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Cauchy Sequences Proof

  1. Feb 19, 2009 #1
    Hi,

    I need to prove that any infinite subsequence {xnk}of a Cauchy sequence {xn}is a Cauchy sequence equivalent to {xn}.

    My problem is that it seemed way too easy, so I'm concerned that I missed something. Please see the attachment for my solution, and let me know what you think.

    Thanks.
     

    Attached Files:

  2. jcsd
  3. Feb 19, 2009 #2

    HallsofIvy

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    The definition of "Cauchy" sequence is that |an- am| goes to 0 as m and n go to infinity, independently. That can be stated as "Given any [itex]\epsilon> 0[/itex], there exist N such that if m> N and n> N, then [itex]|a_n- a_m|< \epsilon[/itex]. If an and am are from a subsequence, then they are also in the original sequence so that must be true.

    Showing that the two sequences are "equivalent" means showing that the converge to the same limit. Again, if {an} converges to L, then, for any [itex]\epsilon> 0[/itex], there exist N such that if n> N then [itex]|a_n- L|< \epsilon[/itex]. If an is from a subsequence, it is from the sequence and so that is still true.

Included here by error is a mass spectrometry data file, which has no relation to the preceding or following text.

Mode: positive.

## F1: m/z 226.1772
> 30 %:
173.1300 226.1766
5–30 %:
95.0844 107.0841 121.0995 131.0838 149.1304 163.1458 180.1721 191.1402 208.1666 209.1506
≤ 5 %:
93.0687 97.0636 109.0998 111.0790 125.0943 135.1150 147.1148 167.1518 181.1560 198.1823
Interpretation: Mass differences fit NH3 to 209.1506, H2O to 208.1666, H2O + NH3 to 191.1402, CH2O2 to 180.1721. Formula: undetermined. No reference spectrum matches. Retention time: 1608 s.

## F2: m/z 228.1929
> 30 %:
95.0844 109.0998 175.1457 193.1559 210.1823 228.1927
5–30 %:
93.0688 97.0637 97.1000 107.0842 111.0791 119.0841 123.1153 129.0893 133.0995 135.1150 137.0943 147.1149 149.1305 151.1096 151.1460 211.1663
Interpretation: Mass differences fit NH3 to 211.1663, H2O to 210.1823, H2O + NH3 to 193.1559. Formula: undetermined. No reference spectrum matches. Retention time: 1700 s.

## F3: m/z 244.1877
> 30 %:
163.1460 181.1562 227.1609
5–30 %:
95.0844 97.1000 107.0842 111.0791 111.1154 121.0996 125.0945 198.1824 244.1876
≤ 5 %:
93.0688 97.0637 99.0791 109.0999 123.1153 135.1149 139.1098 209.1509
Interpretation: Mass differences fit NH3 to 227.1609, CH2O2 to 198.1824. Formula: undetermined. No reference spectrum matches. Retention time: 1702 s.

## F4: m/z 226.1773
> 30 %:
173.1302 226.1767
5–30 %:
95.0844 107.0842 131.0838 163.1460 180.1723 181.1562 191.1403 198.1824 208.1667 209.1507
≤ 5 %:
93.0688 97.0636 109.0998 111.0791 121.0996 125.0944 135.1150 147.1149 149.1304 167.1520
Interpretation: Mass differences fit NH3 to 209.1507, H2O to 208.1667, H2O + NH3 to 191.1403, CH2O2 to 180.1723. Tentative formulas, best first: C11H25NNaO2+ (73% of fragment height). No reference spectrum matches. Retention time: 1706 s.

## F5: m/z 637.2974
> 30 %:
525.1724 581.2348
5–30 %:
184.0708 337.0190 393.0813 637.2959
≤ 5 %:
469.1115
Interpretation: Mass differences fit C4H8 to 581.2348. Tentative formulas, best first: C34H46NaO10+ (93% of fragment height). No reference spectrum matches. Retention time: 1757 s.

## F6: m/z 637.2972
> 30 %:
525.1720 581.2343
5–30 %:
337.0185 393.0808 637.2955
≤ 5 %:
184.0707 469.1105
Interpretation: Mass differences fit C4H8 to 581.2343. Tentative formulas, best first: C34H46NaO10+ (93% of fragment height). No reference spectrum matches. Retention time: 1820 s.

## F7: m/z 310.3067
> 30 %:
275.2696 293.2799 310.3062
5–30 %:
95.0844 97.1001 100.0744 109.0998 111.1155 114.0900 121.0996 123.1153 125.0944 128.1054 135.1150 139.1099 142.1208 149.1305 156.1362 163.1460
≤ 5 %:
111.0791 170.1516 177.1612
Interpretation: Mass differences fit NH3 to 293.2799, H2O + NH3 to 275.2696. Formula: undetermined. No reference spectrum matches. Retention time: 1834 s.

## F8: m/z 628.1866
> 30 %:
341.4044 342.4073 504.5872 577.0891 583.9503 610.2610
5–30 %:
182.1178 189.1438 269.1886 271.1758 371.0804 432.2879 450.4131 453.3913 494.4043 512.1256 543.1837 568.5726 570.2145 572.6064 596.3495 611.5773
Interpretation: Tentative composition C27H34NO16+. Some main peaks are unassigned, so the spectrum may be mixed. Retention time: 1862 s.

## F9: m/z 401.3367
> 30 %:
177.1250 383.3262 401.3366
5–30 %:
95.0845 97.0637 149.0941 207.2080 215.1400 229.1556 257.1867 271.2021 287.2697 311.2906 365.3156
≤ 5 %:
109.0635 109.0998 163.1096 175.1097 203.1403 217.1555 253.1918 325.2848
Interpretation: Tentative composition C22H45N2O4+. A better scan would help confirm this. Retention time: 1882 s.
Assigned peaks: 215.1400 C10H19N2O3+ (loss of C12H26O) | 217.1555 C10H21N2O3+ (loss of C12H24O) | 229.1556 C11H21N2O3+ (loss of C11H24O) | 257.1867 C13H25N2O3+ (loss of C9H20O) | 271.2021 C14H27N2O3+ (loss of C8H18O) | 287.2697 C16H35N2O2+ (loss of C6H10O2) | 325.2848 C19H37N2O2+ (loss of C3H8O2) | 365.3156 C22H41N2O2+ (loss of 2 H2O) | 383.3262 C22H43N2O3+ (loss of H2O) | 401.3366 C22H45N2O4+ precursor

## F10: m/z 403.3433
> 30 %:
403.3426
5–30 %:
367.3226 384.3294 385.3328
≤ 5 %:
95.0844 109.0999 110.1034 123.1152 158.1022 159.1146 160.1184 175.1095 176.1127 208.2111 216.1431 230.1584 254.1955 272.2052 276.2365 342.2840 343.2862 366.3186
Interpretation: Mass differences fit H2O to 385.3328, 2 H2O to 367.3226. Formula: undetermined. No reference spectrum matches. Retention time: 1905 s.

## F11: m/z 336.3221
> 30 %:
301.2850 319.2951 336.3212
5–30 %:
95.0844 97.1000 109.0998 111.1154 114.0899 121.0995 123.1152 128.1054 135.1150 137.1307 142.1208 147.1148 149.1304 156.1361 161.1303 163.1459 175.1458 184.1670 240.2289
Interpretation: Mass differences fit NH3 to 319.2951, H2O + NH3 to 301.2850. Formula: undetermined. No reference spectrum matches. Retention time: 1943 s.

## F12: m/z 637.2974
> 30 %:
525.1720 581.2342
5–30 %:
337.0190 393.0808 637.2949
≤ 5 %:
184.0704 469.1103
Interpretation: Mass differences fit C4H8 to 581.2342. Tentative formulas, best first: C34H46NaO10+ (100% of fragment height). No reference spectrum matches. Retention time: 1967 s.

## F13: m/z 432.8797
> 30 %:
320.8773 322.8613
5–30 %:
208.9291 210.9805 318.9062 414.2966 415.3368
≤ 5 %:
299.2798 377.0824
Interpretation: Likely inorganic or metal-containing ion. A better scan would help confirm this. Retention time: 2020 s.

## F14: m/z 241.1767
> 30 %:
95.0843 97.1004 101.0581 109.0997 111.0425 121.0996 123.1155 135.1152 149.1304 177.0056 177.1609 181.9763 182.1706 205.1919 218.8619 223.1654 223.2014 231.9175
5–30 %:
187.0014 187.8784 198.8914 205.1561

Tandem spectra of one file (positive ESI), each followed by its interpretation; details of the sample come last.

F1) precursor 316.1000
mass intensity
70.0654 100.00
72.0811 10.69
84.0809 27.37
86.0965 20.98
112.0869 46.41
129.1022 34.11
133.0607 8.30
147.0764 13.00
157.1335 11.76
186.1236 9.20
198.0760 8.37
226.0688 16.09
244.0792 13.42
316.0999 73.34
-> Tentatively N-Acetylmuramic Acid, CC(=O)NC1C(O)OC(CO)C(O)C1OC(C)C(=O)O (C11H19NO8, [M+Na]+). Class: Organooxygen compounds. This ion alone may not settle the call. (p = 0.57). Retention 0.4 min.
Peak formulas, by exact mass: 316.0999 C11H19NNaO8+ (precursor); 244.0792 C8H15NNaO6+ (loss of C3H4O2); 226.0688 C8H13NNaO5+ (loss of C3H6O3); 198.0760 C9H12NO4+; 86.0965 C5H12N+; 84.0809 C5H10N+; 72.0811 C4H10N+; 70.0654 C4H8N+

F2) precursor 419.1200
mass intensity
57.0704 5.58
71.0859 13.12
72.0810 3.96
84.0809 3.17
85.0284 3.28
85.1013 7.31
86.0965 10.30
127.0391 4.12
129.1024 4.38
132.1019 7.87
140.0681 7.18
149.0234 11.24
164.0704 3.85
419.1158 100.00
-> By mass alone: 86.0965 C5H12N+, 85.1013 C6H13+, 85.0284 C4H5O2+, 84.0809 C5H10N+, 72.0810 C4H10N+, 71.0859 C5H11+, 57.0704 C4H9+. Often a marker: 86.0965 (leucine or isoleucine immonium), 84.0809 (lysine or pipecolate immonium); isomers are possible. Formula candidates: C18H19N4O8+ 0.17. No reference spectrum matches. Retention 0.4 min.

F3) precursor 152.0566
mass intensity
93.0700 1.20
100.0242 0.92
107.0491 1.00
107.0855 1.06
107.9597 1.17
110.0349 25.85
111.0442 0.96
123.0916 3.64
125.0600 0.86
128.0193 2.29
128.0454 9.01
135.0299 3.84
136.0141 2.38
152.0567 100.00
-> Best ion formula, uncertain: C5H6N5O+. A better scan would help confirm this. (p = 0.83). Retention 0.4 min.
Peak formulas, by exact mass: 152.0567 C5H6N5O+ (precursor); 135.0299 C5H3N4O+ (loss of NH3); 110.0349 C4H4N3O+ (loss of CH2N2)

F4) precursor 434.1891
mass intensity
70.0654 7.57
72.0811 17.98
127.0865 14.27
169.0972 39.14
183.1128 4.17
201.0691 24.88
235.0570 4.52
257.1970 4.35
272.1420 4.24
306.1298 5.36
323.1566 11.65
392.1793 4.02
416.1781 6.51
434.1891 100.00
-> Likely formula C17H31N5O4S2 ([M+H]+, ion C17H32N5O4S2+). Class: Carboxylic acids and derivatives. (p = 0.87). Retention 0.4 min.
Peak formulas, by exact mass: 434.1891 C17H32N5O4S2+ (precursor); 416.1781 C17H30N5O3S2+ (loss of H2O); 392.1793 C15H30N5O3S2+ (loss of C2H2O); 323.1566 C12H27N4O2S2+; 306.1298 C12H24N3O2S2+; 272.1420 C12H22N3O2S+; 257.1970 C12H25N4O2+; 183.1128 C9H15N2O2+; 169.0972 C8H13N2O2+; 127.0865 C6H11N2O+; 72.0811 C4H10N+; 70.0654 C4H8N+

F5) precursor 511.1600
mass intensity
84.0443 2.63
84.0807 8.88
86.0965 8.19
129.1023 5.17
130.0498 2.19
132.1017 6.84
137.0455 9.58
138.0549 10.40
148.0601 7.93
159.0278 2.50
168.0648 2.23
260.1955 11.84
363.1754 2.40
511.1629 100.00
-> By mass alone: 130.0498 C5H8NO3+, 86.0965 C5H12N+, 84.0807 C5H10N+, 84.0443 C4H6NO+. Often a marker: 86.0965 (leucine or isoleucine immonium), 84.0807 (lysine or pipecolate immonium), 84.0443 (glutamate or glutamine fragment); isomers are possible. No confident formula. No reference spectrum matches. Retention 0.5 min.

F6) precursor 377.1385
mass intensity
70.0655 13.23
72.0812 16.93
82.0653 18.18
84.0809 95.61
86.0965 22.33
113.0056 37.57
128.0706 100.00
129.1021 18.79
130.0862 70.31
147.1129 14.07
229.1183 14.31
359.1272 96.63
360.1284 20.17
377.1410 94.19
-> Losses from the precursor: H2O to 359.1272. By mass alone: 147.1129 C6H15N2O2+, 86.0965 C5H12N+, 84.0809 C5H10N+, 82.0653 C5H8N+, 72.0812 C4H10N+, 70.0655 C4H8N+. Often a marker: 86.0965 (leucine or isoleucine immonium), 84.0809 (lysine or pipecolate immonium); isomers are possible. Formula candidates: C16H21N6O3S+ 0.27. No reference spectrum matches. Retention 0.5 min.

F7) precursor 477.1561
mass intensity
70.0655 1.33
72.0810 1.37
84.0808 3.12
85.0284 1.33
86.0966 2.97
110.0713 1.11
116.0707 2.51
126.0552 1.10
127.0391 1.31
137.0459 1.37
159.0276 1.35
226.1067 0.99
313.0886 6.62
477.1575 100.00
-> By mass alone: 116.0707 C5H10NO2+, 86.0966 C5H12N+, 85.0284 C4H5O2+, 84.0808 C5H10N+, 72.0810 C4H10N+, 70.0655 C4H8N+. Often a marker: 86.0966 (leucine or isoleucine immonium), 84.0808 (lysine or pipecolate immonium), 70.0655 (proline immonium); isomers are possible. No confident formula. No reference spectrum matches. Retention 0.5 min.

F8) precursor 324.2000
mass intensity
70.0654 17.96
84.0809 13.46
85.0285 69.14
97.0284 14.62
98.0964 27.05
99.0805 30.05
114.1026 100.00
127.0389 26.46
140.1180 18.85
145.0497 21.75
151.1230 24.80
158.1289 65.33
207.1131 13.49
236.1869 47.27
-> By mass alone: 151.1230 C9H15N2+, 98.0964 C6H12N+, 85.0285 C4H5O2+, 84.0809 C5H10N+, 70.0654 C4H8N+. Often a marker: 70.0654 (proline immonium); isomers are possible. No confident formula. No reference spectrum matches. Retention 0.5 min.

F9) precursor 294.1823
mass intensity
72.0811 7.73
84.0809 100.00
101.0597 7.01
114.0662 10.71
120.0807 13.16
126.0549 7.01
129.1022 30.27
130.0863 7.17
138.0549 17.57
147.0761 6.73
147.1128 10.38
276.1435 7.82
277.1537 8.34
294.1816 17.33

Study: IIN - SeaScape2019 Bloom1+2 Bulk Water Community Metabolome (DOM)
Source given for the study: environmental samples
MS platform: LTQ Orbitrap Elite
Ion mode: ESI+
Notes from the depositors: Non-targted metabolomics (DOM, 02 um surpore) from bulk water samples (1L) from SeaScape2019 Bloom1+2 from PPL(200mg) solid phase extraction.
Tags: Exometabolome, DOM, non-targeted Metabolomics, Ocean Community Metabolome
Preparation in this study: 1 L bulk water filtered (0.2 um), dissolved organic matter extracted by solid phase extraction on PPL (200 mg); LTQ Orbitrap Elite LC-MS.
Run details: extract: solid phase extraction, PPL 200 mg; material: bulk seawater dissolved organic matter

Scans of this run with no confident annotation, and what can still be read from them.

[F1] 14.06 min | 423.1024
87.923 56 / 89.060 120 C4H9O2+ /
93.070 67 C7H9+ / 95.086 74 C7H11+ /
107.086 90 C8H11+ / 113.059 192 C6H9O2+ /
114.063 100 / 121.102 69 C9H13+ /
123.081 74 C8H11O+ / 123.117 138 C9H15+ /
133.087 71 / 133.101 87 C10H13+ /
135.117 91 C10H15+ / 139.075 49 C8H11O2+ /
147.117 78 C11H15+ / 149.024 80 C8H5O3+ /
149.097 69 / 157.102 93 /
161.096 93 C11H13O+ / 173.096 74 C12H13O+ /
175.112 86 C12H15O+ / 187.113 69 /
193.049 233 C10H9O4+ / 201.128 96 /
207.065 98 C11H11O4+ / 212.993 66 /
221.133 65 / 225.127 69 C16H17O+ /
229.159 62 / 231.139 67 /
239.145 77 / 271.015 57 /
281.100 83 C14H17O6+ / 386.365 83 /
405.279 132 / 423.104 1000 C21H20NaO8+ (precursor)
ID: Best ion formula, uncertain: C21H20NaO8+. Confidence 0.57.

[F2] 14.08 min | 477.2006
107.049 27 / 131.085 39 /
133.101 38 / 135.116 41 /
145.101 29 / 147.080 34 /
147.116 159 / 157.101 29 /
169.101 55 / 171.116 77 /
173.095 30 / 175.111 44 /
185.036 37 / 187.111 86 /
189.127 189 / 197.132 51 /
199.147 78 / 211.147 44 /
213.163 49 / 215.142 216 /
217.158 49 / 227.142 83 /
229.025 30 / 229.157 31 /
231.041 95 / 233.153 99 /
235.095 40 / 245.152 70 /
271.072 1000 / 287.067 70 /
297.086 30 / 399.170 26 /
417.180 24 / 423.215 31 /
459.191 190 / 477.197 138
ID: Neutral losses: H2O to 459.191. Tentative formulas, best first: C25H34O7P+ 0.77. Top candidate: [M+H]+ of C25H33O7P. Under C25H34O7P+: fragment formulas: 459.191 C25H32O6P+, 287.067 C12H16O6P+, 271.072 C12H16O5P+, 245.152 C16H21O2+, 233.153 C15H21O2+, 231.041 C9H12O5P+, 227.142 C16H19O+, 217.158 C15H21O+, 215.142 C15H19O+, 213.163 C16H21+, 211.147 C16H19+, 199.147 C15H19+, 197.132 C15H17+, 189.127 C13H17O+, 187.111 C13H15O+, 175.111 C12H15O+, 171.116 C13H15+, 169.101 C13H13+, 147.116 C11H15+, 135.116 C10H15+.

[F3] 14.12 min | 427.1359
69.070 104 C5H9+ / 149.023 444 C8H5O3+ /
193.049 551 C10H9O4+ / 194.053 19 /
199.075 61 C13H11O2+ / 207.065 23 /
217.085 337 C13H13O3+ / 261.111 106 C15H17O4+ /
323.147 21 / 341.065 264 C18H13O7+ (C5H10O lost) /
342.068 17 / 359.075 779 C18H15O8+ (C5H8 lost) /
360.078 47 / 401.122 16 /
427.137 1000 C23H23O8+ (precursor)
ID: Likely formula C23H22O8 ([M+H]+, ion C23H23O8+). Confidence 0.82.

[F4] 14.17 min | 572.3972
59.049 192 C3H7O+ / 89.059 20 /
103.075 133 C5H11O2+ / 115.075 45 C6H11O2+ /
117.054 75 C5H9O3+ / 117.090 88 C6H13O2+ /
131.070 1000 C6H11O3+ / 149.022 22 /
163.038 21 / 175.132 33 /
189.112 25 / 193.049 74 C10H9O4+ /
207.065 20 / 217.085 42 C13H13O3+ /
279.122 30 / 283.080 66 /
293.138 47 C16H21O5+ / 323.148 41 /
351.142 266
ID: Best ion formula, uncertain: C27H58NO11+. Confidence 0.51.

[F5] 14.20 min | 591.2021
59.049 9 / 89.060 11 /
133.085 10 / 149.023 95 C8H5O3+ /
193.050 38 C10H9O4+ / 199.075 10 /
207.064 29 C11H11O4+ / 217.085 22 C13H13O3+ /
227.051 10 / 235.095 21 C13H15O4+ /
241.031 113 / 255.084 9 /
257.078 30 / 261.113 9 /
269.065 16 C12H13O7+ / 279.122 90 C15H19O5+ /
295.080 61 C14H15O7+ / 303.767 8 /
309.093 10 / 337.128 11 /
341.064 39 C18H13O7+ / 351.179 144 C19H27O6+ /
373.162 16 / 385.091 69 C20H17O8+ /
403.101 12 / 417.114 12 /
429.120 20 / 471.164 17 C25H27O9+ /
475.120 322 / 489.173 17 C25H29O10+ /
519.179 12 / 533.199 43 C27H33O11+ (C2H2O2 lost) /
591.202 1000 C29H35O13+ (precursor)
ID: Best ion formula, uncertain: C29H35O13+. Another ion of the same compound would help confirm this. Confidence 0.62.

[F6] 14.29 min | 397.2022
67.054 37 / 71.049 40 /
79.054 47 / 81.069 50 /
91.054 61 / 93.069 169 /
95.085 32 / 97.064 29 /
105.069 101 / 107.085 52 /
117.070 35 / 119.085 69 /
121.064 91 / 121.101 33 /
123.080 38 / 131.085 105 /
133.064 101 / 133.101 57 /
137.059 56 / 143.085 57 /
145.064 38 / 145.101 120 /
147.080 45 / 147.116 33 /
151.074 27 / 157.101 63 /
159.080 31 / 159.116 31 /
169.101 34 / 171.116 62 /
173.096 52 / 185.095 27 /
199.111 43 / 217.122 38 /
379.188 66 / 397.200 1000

Strictly speaking, you only need to prove the second because any convergent sequence is a Cauchy sequence.
     
  4. Feb 19, 2009 #3
    For the the equivalence part, I want to show that the difference of the Cauchy sequence and its subsequence is a null sequence. Let xn and xnk exist in the Cauchy sequence where xnk is also an element in the subsequence. Therefore, |xn - xnk| < epsilon for n, nk < N, so Cauchy sequence - subsequence is null. Sound legitimate? Just seems too simple.

    I hear where you're coming from with the limits being the same for equivalence, but we're supposed to use the "difference is null" definition.
     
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